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Saturday, 22 September, 2001, 17:20 GMT 18:20 UK
Anger at Toulouse blast location
Toulouse factory blast scene
Around 400 firefighters worked through the night
The Mayor of the city of Toulouse in southern France, Philippe Douste-Blazy, has called for all potentially hazardous factories and plants to be relocated away from areas where people live.

Mr Douste-Blazy made the demand as rescuers continued to search for survivors in the ruins of a chemical fertilizer plant, which exploded on Friday.

Toulouse resident surveying her damaged flat
The damage could have been greater had the fire reached a nearby explosives plant
After working throughout the night emergency services have recovered four more bodies, bringing the death toll to 29.

Around 700 people were also injured in the blast, around 50 of them are in a serious condition and Mr Douste-Blazy has warned that the death toll is likely to rise.

Cause unknown

The authorities say that while the explosion appears to have been an accident, it is still to say for sure what was the cause.

The AZF chemical plant, located about 3 km (two miles) outside the south-western city of Toulouse, was levelled by a blast with the strength of a 3.2 magnitude earthquake.

When it was originally built in the 1920s, the factory was far from inhabited areas, but as the city grew, that soon changed.

The Green Party has long argued that the factory should be closed down.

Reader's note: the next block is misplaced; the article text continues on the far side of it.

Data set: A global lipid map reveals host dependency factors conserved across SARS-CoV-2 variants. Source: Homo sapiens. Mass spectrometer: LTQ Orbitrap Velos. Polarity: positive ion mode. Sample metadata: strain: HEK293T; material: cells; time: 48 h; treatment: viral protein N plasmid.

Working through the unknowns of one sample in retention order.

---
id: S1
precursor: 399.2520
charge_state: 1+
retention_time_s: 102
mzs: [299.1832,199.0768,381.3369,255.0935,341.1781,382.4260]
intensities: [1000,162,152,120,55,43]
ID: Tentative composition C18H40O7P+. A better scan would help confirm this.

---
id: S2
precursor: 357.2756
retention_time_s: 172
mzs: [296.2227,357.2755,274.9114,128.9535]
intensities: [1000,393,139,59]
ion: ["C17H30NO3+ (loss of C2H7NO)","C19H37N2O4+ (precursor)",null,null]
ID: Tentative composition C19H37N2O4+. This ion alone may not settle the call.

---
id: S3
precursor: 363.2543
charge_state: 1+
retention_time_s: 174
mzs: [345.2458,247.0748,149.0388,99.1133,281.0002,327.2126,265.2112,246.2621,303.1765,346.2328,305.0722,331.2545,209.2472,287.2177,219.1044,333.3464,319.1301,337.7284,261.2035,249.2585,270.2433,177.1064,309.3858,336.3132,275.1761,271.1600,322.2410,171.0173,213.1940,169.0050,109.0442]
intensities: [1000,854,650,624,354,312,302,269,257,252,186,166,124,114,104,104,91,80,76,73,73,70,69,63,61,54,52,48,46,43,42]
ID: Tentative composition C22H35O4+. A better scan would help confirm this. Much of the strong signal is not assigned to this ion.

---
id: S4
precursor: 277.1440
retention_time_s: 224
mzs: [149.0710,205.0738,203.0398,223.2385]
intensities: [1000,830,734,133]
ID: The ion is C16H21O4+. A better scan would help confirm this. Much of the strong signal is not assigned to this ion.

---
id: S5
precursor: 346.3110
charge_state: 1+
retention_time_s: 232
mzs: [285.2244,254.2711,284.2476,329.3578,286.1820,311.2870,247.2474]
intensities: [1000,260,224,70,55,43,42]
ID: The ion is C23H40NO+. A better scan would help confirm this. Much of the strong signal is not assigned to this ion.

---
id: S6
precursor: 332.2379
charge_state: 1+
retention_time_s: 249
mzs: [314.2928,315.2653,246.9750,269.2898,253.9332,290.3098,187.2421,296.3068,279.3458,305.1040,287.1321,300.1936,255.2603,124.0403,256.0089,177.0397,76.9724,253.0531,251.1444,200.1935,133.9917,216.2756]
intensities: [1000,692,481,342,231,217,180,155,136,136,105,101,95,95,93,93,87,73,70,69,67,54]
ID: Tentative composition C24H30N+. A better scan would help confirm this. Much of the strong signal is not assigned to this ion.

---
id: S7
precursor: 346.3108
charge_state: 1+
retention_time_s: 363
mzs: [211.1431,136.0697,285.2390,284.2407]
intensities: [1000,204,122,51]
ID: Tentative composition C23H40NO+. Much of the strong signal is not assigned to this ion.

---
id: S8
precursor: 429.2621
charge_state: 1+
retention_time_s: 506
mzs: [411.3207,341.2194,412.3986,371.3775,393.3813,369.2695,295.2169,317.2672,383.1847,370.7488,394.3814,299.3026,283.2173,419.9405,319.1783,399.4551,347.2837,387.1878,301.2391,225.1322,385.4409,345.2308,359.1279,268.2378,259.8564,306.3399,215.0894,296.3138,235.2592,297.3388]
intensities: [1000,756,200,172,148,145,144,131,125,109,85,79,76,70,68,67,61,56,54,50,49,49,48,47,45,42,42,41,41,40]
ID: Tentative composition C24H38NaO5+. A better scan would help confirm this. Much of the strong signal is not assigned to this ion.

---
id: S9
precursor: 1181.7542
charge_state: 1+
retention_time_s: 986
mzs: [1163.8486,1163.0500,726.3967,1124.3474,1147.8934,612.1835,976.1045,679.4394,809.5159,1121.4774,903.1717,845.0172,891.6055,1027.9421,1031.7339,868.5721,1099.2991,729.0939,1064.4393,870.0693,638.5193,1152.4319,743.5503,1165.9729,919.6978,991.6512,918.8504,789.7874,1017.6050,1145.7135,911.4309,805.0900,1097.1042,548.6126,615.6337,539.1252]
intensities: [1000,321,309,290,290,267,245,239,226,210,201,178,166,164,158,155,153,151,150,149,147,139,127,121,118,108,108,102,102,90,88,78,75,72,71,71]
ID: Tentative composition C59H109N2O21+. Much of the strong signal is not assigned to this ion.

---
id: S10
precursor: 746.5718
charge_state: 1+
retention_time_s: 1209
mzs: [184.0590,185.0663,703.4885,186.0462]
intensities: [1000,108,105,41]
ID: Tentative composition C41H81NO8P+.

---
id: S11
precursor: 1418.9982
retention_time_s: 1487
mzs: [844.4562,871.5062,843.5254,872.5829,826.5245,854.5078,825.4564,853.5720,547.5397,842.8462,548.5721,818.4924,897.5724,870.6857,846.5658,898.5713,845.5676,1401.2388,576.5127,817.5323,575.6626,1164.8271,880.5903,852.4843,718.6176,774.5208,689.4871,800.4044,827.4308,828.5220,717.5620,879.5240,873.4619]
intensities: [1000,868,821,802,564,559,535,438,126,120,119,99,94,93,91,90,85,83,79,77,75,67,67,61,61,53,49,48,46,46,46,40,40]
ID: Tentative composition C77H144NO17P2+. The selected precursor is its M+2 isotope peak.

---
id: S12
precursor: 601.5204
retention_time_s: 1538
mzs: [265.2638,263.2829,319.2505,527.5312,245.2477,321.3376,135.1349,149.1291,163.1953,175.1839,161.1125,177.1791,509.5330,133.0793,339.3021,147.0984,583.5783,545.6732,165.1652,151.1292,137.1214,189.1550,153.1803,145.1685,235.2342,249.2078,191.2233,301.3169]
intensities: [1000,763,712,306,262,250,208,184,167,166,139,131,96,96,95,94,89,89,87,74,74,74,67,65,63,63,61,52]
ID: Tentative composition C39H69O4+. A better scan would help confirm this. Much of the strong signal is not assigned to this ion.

"The initial emotion has given way to anger," said Gerard Onesta, an ecologist who represents the region in the European Parliament. "The deaths and injuries could have been avoided."

"The aberration that allowed a dangerous chemical industry to exist in the city of Toulouse must be denounced," he added.

The explosion scattered debris over a wide area and carved a 50m (164 feet) wide crater into the ground.

An inquiry is under way into what caused the blast. French radio reported that some of the workers had made a mistake while mixing chemicals.

AZF was the biggest fertiliser producer in France.

French President Jacques Chirac and Prime Minister Lionel Jospin have both visited the scene.

Twisted ruins

BBC correspondent Christopher Bockman, at the site, says the factory is now little more than a twisted tangle of metal and rubble.

Hundreds of residents ran into the streets in panic after the blast and police sealed off the area, fearing a cloud of fumes seen after the explosion could be poisonous.

People later reported experiencing stinging eyes and throats and a strong smell of ammonia.

Injured people wait for help
A number of people are still missing

Witnesses said the force of the blast blew out windows and cut telephone lines to the area.

Sandra Muller, a mother of three, told the Associated Press: "We thought it was a plane exploding. All the houses trembled."

Hundreds of local residents have been left homeless by the explosion and they are being given temporary lodging in local gymnasiums.

And 70 schools have also been damaged.

The authorities have appealed for construction workers and craftsmen to volunteer to help repair the homes and damaged public buildings.

The BBC's Robert Hall
"The blast swept far beyond the plant smashing everything in its path"
The BBC's James Coomerasamy
"The blast was massive and deadly"
See also:

16 Aug 01 | South Asia
India factory blast kills 25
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